Tuesday, April 22, 2008

U.S. Media Update

Couldn't resist one more post. Hillary just won Pennsylvania but not by enough.

Meanwhile this American Prospect post by Paul Waldman (courtesy of Ezra Klein) about the American media should not be missed. A sample:

"We may not like it," wrote The New York Times' David Brooks, rising to the defense of Charlie Gibson and George Stephanopoulos after last Wednesday's Democratic debate, "but issues like Jeremiah Wright, flag lapels and the Tuzla airport will be important in the fall." Brooks' fellow members of the media elite's innermost circle could not be blamed, he wanted you to know, for they were merely doing their jobs, forcing the candidates to answer the questions they'll have no choice but to confront in the general election.

But don't let him fool you -- Brooks likes it just fine. He and his compatriots would find nothing more boring than a campaign consumed by discussions of individual mandates and redeployment plans, some kind of dreadfully tedious policy wonk-fest where issues of "culture" take only a supporting role. How then would he mine the red state-blue state pop sociology that took him from a mildly interesting writer for a conservative magazine to a prince of "serious" mass media, with gigs at The New York Times, PBS, and NPR? Where would he find the opportunities to explicate the contrast between riding mowers and Wal-Mart (virtuous and authentic) and lattes and Whole Foods (elitist and phony)?

Brooks' justification of the ABC personalities' shark-jumping performance was emblematic of the press' self-conception, the exaltation of the passive voice. "Issues" like flag pins "will be important." And how will this happen? From whence will this importance come? Will the heavens open, trumpets blare, and God himself command in a booming voice that reporters shall write about flag pins, no matter what their better natures and their obligations to the public might dictate?

Of course not. Reporters will choose to write about flag pins. They will choose to write about whether some catastrophic, heretofore hidden character flaw has been revealed by a comment a candidate made, or by a comment somebody who knows the candidate made. They are not merely conduits for the campaign's discourse, they create the campaign's discourse, as much as the candidates themselves.




Sunday, April 20, 2008

Canadian and U.S. Politics - And TC's Summer Off

TC will make two brief observations about Canadian and U.S. politics and then plans to sign off for the summer. An overseas trip in May will put TC out of touch, and other pressures later on will preclude summer blogging - although an election in Canada could change this.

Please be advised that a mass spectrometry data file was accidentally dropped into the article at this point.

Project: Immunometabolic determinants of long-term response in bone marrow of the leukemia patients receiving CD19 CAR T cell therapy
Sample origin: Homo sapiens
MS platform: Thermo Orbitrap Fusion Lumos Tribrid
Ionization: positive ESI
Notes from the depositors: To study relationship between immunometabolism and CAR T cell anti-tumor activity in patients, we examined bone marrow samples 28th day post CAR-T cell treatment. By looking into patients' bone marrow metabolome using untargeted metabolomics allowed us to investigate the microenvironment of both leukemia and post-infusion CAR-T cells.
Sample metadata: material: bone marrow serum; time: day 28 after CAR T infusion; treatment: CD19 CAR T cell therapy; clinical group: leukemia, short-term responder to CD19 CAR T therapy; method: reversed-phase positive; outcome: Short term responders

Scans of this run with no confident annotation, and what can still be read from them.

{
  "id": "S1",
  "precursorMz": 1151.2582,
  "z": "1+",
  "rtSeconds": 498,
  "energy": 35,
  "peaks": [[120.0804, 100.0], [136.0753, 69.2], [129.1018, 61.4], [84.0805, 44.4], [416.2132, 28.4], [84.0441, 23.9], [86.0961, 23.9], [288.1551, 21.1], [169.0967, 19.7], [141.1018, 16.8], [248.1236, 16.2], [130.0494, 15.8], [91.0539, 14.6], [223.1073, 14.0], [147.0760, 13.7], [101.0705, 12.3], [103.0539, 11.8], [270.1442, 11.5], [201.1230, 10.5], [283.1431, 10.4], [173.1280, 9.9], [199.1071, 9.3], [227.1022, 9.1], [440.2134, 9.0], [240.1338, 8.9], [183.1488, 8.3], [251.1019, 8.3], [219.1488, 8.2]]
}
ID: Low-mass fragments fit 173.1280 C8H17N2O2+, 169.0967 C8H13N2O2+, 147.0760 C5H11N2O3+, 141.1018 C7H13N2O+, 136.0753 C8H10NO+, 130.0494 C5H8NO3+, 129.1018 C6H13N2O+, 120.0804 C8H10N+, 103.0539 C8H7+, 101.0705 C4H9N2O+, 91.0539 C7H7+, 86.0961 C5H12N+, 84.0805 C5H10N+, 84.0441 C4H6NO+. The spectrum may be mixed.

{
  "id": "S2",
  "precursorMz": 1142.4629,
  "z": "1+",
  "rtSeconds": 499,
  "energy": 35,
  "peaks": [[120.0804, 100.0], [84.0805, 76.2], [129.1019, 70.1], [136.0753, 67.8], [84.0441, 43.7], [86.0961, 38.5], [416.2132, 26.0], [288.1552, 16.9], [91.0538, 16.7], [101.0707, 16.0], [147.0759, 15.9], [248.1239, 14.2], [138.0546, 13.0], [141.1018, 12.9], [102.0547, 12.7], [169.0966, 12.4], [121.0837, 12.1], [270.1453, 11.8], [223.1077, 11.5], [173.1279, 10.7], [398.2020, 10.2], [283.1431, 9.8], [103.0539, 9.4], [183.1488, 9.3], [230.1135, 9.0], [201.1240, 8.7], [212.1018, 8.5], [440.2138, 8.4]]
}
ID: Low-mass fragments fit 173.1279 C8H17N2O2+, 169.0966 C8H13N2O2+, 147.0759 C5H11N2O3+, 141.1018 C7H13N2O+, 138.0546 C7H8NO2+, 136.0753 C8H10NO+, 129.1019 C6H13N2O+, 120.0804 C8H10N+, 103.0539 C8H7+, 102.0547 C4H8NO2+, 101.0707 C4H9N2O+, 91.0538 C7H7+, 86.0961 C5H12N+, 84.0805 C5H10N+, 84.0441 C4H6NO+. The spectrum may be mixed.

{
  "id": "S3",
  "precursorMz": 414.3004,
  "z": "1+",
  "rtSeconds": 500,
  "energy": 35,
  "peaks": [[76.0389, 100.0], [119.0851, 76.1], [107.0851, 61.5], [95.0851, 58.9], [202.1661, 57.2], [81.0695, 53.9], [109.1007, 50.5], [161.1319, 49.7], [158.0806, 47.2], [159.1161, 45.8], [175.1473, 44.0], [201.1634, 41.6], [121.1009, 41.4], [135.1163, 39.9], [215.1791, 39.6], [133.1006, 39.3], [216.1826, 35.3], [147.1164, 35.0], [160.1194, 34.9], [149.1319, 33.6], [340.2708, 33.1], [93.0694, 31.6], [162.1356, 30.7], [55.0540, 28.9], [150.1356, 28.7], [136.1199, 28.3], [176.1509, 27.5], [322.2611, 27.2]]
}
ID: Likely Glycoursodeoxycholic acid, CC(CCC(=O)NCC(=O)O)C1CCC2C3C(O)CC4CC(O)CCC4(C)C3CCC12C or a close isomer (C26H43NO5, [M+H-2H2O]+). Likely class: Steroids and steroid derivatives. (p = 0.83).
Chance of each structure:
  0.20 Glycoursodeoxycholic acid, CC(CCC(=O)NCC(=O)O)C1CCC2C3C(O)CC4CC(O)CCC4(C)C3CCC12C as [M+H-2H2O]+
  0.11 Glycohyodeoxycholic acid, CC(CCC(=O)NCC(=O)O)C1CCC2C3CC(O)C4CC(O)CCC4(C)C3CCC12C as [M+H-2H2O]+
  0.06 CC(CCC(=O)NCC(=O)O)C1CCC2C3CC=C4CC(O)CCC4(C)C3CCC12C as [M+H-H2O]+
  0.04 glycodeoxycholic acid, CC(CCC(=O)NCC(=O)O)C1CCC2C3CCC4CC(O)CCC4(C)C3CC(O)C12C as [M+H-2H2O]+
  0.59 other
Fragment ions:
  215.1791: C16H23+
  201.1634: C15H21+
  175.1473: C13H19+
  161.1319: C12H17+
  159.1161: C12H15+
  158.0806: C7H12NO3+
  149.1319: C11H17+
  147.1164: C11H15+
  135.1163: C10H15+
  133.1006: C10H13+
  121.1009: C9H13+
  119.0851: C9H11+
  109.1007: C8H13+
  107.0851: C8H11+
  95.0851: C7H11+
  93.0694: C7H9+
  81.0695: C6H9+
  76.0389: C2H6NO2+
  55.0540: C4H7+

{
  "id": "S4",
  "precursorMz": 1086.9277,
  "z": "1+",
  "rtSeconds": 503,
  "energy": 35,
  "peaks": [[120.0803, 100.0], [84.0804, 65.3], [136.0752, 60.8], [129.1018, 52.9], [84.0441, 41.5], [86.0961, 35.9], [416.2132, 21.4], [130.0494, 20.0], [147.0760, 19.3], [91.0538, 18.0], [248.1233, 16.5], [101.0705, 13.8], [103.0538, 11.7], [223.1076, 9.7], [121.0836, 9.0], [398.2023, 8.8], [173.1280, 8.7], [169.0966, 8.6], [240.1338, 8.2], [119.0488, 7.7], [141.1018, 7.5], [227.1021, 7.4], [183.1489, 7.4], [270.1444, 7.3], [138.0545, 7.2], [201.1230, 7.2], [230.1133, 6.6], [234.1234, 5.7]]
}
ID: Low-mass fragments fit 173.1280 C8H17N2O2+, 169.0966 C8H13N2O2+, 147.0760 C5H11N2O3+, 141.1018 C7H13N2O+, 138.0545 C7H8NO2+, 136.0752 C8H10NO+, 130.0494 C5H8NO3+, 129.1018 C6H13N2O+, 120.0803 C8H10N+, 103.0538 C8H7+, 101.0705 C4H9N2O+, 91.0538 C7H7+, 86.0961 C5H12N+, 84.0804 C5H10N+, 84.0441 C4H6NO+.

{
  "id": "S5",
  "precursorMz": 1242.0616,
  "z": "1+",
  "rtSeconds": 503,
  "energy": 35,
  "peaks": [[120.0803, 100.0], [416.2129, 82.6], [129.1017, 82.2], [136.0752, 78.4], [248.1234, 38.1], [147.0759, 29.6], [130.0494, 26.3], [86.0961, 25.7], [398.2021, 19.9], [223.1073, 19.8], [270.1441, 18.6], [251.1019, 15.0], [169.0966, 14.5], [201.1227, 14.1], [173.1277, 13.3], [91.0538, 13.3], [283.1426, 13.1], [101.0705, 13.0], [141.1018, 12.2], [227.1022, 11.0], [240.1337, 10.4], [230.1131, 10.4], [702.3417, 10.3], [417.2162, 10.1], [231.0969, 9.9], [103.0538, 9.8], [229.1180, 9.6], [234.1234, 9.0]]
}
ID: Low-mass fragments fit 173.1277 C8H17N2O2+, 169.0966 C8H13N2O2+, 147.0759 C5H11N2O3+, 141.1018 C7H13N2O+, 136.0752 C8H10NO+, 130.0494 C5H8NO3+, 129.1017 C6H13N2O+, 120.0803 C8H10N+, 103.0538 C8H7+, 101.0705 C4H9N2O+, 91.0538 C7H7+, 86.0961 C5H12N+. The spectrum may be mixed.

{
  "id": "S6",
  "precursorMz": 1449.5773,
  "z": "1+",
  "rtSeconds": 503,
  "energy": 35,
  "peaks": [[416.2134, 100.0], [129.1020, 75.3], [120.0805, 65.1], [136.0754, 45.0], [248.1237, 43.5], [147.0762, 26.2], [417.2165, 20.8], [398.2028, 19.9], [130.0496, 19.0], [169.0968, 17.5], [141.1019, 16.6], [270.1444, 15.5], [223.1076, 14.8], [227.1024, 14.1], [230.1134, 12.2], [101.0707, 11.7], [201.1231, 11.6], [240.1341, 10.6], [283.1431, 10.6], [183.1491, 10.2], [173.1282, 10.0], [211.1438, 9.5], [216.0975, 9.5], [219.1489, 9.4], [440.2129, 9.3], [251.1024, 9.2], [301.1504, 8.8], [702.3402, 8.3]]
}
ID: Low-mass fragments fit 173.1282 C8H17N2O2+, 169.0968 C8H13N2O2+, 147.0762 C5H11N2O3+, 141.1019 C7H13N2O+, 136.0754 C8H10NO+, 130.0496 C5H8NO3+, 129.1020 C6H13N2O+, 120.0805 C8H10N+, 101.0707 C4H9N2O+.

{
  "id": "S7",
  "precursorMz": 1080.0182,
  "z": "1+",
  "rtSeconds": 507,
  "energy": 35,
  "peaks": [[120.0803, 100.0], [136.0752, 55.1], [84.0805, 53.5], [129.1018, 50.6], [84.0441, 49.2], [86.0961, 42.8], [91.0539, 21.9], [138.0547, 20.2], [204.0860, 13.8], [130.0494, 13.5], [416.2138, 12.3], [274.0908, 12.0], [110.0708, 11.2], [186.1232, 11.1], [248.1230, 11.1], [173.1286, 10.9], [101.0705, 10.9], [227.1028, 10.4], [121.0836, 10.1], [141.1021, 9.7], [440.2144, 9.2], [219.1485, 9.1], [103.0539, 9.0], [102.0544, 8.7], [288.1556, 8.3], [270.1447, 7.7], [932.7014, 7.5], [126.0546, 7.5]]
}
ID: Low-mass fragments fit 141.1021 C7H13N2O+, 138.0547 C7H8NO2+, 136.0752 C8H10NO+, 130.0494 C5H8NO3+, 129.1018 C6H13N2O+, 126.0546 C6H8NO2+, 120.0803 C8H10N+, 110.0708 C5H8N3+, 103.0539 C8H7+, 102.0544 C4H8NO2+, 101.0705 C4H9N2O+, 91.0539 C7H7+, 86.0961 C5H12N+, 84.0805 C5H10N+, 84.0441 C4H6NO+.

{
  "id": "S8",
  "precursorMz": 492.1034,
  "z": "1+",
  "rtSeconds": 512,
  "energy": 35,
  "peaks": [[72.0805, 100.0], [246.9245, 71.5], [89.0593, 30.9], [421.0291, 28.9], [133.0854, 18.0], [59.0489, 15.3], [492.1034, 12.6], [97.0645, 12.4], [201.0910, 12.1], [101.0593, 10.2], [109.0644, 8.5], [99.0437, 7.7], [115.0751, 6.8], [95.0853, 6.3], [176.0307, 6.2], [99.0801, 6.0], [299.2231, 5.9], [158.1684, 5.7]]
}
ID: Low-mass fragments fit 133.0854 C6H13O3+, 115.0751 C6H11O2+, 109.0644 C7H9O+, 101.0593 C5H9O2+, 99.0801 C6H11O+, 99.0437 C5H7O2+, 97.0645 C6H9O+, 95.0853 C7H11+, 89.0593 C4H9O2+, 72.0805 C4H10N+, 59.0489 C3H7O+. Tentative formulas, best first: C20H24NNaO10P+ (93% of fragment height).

And a June election does seem a possibility. The Liberals, many of whom have been chafing at the negative media about sustaining the Harper government, are likely feeling tempted to force an election by a couple of polls out in the last few weeks, Nanos and Decima, that have produced good results for the party in Ontario. It is difficult to say why, but TC is in no doubt that Jim Flaherty's attacks on Dalton McGuinty have not helped the federal Conservatives.

The Nanos poll put the Liberals at 50% in Ontario, likely for the first time since Chr├ętien was prime minister (in Decima the Liberals were at 42% in Ontario). Translated into seats the Nanos numbers would actually mean a strong Liberal minority government. The real lesson though is that the poll numbers are fluid, and the coming election has many different potential outcomes.

-----------
For U.S. politics it is a key week with the Pennsylvania primary coming but the latest numbers suggest Hillary Clinton will fall well short of what she would need to have a realistic chance of overcoming Obama's lead.

The most interesting story of the week was the ABC News debate and the firestorm of controversy that erupted about the behaviour of its moderators. There is an excellent summary in today's column by Frank Rich in the New York Times:

I can’t remember a debate in which the only memorable moment was the audience’s heckling of a moderator. Then again, I can’t remember a debate that became such an instant national gag, earning reviews more appropriate to a slasher movie like “Prom Night” than a civic event held in Philadelphia’s National Constitution Center:

“Shoddy, despicable!” — The Washington Post

“A tawdry affair!” — The Boston Globe

“A televised train wreck!” — The Philadelphia Daily News

And those were the polite ones. Let’s not even go to the blogosphere.

Much of that debate was focused on the so-called "Bittergate affair". Rich is also good on that topic:

For all the racket about “Bittergate” — and breathless intimations of imminent poll swings and superdelegate stampedes — the earth did not move. The polls hardly budged, and superdelegates continued to migrate mainly in Mr. Obama’s direction.

Thus did another overhyped 2008 story line go embarrassingly bust, like such predecessors as the death of the John McCain campaign and the organizational and financial invincibility of the Clinton political machine against a rookie senator from Illinois. Not the least of the reasons that the Beltway has gotten so much wrong this year is that it believes that 2008 is still 1988. It sees the country in its own image — static — instead of as a dynamic society whose culture and demographics are changing by the day.


TC's view is that this continues to look like a big Democratic year. And Rich is right to think the media has the delusion that this is 1988.